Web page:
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Teen Driver Safety


Helping teens stay safe while driving is an important adult living skill. Road rage can be a deadly problem for young people and learning how to cool it can be a life-saving adult living skill for teens, and especially teens with special needs.


Road Rage is Common

According to MOTOsafety, 40% of teens experience anger while on the road.* The article link below offers good advice on steps teens can take to avoid the stress of road rage and help teens remain calm while driving. (Be sure to go to the blog—they are also trying to sell a monitoring system.) Some ideas include:

  • Avoiding eye contact in stressful driving situations

  • Listening to music the teen enjoys

  • Using the “I’m sorry” gesture should the teen make a mistake while driving

Try this Free Lesson

Other ideas for driver safety are included in the free lesson provided here called “Cooling Road Rage” from Daily Living Skills’ workbook Transportation. Use the article below to begin a discussion on teens’ experiences with rude or angry drivers. Brainstorm ideas to help students avoid confrontation. Then, cement that knowledge with this free lesson.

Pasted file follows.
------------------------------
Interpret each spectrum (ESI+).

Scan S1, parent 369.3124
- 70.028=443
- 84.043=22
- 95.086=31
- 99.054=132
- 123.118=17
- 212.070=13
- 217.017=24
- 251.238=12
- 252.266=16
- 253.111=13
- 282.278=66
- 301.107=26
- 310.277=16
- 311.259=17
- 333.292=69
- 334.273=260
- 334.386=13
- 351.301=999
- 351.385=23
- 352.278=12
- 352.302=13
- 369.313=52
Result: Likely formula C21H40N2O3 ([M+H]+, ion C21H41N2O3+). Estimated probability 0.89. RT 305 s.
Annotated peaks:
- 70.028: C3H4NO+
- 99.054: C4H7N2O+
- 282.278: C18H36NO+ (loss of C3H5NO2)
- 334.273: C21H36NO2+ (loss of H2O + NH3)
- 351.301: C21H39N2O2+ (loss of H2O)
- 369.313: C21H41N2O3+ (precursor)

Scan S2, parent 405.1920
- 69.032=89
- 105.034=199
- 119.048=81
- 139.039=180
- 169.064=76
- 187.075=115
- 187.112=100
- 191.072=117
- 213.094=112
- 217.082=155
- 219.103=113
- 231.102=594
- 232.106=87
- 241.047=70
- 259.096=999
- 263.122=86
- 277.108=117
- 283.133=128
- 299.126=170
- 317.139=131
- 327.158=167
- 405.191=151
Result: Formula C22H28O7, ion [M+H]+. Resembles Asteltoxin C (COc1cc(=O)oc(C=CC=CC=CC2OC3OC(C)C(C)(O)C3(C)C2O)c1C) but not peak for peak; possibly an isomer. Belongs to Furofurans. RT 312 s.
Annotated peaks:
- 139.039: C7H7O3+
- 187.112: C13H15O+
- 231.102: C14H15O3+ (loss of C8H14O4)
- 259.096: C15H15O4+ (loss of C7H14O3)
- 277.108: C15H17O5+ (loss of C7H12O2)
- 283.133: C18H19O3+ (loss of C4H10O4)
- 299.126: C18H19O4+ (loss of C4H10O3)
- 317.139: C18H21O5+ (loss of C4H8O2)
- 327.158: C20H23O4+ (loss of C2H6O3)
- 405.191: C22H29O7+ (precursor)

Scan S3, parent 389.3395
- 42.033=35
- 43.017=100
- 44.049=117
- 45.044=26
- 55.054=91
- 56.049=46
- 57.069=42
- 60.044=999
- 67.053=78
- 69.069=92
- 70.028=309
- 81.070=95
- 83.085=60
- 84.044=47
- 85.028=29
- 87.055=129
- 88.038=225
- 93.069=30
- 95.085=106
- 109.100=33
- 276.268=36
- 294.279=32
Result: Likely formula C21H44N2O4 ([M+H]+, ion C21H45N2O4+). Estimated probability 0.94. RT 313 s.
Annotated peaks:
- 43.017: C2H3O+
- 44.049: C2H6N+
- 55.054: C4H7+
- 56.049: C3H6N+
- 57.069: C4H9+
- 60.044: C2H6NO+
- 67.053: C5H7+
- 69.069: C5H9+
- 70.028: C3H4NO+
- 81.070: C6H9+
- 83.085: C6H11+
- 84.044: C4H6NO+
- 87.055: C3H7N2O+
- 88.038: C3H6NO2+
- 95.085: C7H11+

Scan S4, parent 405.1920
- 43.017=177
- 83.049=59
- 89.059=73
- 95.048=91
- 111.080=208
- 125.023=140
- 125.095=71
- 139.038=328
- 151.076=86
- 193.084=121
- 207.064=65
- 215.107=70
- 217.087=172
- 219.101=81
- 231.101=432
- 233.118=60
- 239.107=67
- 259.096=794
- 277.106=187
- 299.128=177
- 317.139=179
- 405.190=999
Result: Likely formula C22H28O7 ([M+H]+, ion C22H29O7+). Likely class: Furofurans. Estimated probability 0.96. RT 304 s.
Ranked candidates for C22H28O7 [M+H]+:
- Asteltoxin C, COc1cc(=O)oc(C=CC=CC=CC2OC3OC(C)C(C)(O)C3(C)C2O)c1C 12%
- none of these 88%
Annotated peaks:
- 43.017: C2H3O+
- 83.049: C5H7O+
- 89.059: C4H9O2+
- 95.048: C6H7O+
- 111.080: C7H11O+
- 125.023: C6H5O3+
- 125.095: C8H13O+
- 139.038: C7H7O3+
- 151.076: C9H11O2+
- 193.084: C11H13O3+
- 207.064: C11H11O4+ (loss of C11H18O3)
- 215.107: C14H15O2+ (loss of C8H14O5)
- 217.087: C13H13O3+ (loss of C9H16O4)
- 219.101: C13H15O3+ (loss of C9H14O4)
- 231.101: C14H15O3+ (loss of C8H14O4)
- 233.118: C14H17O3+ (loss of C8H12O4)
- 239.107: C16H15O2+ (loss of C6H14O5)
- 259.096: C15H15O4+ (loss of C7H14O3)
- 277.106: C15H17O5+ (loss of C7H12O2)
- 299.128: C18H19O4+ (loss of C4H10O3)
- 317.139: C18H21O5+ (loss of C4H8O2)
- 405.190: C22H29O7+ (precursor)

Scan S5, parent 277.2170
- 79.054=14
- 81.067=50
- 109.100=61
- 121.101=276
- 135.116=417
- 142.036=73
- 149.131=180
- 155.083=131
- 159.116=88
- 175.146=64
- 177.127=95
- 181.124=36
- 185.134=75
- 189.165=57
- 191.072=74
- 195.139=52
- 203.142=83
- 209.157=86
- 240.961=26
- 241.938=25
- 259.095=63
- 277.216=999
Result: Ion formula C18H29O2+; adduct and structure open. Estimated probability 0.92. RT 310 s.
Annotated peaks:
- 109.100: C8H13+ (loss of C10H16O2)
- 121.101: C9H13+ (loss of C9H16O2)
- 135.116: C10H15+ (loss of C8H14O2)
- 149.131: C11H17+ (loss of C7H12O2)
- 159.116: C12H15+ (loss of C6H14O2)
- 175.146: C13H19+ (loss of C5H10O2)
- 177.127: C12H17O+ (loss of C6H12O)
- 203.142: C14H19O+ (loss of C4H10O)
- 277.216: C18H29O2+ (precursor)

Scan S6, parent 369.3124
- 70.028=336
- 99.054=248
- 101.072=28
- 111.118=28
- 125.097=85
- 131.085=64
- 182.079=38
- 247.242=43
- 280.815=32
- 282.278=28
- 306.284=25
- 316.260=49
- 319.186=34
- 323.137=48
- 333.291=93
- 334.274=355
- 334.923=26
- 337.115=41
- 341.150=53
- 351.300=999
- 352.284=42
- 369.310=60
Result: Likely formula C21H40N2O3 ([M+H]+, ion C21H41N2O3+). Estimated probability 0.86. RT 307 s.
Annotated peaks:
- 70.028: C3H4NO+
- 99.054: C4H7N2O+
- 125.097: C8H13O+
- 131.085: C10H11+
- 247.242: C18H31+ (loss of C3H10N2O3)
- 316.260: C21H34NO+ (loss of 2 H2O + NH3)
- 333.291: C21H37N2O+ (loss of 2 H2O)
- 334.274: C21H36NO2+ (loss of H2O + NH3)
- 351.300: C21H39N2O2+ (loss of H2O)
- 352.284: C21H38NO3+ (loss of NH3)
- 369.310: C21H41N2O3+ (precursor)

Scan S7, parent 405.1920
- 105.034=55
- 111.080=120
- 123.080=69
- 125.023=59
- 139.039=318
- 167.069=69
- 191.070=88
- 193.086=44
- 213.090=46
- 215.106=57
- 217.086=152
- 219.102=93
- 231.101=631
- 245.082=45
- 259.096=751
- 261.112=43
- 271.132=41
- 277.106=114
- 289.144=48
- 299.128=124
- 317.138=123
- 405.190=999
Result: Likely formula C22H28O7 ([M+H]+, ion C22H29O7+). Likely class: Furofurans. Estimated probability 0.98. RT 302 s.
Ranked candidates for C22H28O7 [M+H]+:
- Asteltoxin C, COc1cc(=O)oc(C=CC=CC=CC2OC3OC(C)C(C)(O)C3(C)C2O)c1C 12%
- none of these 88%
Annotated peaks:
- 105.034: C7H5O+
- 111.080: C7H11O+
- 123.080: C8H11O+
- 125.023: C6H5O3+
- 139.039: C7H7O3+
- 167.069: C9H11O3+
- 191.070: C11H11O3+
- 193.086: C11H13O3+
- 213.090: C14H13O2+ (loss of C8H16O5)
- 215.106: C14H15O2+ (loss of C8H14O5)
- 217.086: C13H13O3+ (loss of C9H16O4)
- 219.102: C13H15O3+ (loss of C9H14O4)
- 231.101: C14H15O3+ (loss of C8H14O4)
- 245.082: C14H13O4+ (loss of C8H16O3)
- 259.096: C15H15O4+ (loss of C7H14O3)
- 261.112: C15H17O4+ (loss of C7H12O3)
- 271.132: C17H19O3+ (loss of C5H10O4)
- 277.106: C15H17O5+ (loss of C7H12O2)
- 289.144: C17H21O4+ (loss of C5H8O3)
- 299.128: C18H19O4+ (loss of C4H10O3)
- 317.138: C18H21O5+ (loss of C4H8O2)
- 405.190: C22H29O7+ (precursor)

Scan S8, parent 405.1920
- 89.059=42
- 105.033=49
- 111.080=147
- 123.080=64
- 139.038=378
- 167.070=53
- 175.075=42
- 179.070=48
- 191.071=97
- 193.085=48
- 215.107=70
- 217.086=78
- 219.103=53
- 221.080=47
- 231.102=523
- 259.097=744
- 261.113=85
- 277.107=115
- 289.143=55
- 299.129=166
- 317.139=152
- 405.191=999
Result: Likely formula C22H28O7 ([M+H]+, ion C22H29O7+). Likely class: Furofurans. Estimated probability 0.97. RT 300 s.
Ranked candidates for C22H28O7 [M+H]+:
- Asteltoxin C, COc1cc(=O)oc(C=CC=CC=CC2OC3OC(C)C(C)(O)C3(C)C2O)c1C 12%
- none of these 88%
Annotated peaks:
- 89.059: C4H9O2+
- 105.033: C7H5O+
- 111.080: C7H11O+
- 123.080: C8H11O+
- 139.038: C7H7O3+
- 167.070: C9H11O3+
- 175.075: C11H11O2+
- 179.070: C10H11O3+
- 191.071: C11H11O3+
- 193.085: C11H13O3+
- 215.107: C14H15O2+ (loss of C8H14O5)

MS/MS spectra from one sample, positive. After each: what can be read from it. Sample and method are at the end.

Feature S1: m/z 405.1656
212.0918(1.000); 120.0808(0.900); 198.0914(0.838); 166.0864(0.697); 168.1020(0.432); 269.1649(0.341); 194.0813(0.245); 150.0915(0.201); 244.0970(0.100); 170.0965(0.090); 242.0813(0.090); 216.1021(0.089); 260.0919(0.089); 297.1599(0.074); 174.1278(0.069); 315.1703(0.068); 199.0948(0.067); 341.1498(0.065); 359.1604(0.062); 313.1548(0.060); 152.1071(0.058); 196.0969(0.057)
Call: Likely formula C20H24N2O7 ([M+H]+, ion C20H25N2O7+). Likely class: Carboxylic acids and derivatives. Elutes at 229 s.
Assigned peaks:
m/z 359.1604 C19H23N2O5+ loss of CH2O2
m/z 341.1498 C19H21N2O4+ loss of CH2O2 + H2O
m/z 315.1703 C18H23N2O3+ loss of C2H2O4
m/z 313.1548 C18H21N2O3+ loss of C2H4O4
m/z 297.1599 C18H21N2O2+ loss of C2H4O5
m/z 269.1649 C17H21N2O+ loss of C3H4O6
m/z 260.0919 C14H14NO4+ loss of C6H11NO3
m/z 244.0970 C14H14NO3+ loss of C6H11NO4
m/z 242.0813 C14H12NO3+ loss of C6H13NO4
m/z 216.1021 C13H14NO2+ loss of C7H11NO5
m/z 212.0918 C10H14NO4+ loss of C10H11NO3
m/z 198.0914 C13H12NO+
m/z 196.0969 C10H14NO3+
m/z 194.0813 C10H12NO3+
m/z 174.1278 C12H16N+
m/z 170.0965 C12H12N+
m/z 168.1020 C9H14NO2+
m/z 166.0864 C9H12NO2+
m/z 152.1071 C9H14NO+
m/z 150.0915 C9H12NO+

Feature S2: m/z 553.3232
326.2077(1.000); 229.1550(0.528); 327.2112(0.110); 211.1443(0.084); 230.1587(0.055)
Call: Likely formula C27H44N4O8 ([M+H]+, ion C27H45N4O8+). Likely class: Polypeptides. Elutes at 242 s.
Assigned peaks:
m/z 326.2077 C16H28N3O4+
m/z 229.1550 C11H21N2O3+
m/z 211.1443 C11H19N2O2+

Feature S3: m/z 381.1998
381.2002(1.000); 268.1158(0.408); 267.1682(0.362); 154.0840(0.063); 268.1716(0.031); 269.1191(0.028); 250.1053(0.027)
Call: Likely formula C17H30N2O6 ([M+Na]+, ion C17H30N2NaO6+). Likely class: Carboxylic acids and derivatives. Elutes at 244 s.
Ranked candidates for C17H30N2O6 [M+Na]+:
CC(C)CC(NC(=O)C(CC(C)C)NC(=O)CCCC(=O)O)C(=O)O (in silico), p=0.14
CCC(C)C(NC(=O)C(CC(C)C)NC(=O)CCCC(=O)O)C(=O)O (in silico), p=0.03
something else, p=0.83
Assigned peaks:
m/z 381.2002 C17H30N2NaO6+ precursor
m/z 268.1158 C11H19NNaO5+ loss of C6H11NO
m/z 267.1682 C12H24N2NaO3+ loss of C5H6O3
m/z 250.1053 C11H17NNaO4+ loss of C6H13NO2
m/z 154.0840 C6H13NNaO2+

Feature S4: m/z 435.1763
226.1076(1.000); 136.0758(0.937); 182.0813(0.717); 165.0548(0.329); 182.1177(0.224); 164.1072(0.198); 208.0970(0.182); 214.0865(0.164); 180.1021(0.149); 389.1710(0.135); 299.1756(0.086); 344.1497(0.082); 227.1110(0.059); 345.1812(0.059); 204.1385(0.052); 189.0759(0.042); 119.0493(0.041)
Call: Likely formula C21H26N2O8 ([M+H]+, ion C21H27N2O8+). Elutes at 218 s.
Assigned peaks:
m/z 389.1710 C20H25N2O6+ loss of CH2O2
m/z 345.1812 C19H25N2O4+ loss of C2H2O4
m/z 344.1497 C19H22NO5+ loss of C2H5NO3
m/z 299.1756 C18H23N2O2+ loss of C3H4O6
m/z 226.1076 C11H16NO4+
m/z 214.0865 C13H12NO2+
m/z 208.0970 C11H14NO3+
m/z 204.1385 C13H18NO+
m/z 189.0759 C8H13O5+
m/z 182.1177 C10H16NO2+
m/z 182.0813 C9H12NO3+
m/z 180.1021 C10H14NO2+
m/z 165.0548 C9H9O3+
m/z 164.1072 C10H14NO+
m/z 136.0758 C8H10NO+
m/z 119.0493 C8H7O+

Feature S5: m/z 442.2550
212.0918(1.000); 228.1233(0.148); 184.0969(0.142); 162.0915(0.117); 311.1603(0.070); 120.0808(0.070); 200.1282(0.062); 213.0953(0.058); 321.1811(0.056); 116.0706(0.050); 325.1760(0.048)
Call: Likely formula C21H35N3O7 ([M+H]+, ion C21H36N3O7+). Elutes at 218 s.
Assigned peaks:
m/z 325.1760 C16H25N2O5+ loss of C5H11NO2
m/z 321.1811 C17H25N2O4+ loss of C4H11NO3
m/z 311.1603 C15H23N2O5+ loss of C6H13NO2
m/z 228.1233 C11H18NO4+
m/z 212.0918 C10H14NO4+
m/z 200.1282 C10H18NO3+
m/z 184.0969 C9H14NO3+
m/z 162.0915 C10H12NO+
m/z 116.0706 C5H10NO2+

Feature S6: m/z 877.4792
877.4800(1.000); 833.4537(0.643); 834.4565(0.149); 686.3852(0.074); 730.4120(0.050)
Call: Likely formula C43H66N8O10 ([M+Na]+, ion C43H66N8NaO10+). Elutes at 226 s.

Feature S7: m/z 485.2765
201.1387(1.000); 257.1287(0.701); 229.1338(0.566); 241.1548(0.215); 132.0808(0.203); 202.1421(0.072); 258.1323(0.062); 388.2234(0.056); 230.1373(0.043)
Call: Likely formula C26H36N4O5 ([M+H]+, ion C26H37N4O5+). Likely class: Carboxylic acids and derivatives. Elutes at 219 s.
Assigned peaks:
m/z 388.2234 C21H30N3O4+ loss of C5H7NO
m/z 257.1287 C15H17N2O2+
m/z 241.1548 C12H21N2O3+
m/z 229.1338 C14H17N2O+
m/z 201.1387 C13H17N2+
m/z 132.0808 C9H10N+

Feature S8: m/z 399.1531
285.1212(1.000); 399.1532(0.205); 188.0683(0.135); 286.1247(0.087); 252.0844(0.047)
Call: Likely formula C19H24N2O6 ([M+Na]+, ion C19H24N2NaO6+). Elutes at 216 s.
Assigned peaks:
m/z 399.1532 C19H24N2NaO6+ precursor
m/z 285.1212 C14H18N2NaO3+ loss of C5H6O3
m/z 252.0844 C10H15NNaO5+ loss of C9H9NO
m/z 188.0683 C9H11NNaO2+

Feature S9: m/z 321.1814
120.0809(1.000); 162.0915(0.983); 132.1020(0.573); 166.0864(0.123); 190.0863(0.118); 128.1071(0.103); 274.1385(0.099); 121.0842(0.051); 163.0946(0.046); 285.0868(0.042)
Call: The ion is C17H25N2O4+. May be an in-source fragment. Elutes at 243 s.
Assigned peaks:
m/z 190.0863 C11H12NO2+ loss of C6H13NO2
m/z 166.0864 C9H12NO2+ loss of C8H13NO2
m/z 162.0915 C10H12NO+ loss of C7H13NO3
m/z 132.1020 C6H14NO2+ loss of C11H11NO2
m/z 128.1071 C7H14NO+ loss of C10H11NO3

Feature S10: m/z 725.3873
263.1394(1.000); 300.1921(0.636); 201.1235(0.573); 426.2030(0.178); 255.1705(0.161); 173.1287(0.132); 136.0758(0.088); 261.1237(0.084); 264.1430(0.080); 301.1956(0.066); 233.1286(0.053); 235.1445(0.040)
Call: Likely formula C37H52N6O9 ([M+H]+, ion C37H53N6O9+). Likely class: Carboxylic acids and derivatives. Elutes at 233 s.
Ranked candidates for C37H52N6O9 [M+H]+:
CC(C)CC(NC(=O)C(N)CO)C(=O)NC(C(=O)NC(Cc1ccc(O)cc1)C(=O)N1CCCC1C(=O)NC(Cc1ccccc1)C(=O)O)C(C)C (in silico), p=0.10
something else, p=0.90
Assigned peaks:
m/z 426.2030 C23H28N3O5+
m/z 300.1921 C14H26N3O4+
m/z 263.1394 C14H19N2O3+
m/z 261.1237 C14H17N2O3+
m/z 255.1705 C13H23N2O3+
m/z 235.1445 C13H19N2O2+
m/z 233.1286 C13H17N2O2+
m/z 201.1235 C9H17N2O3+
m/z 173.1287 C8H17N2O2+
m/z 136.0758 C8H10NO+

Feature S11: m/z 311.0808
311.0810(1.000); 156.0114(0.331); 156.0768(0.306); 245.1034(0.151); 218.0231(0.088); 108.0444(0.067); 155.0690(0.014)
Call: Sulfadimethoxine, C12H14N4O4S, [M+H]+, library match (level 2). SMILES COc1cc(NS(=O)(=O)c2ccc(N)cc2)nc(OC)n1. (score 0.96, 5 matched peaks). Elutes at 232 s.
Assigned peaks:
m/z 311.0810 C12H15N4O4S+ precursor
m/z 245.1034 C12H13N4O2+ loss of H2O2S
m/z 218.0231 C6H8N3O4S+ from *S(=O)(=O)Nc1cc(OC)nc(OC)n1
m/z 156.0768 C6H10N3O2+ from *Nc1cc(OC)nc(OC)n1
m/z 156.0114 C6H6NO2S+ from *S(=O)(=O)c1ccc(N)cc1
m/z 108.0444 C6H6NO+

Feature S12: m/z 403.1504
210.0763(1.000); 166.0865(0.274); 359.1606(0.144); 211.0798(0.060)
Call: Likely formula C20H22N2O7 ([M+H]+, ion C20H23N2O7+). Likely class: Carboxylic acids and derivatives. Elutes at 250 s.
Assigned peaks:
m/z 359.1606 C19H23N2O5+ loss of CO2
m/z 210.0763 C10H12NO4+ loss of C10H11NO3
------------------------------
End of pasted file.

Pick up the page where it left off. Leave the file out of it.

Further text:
If time allows, finish up by having students create their own “Cooling Road Rage” posters to encourage others to follow their example.


For More Information

“Cooling Road Rage” is from Daily Living Skills’ workbook Transportation. Like all books in the series, it is written on a 3rd/4th-grade level with airy pages and lots of bullet-point information while honoring teen sensibilities and maturity. Lessons meet Indicator 13 standards and federal mandates for transition skills. To learn more go to our store or our TPT store.



10_3 Teen Driver Safety WS (1)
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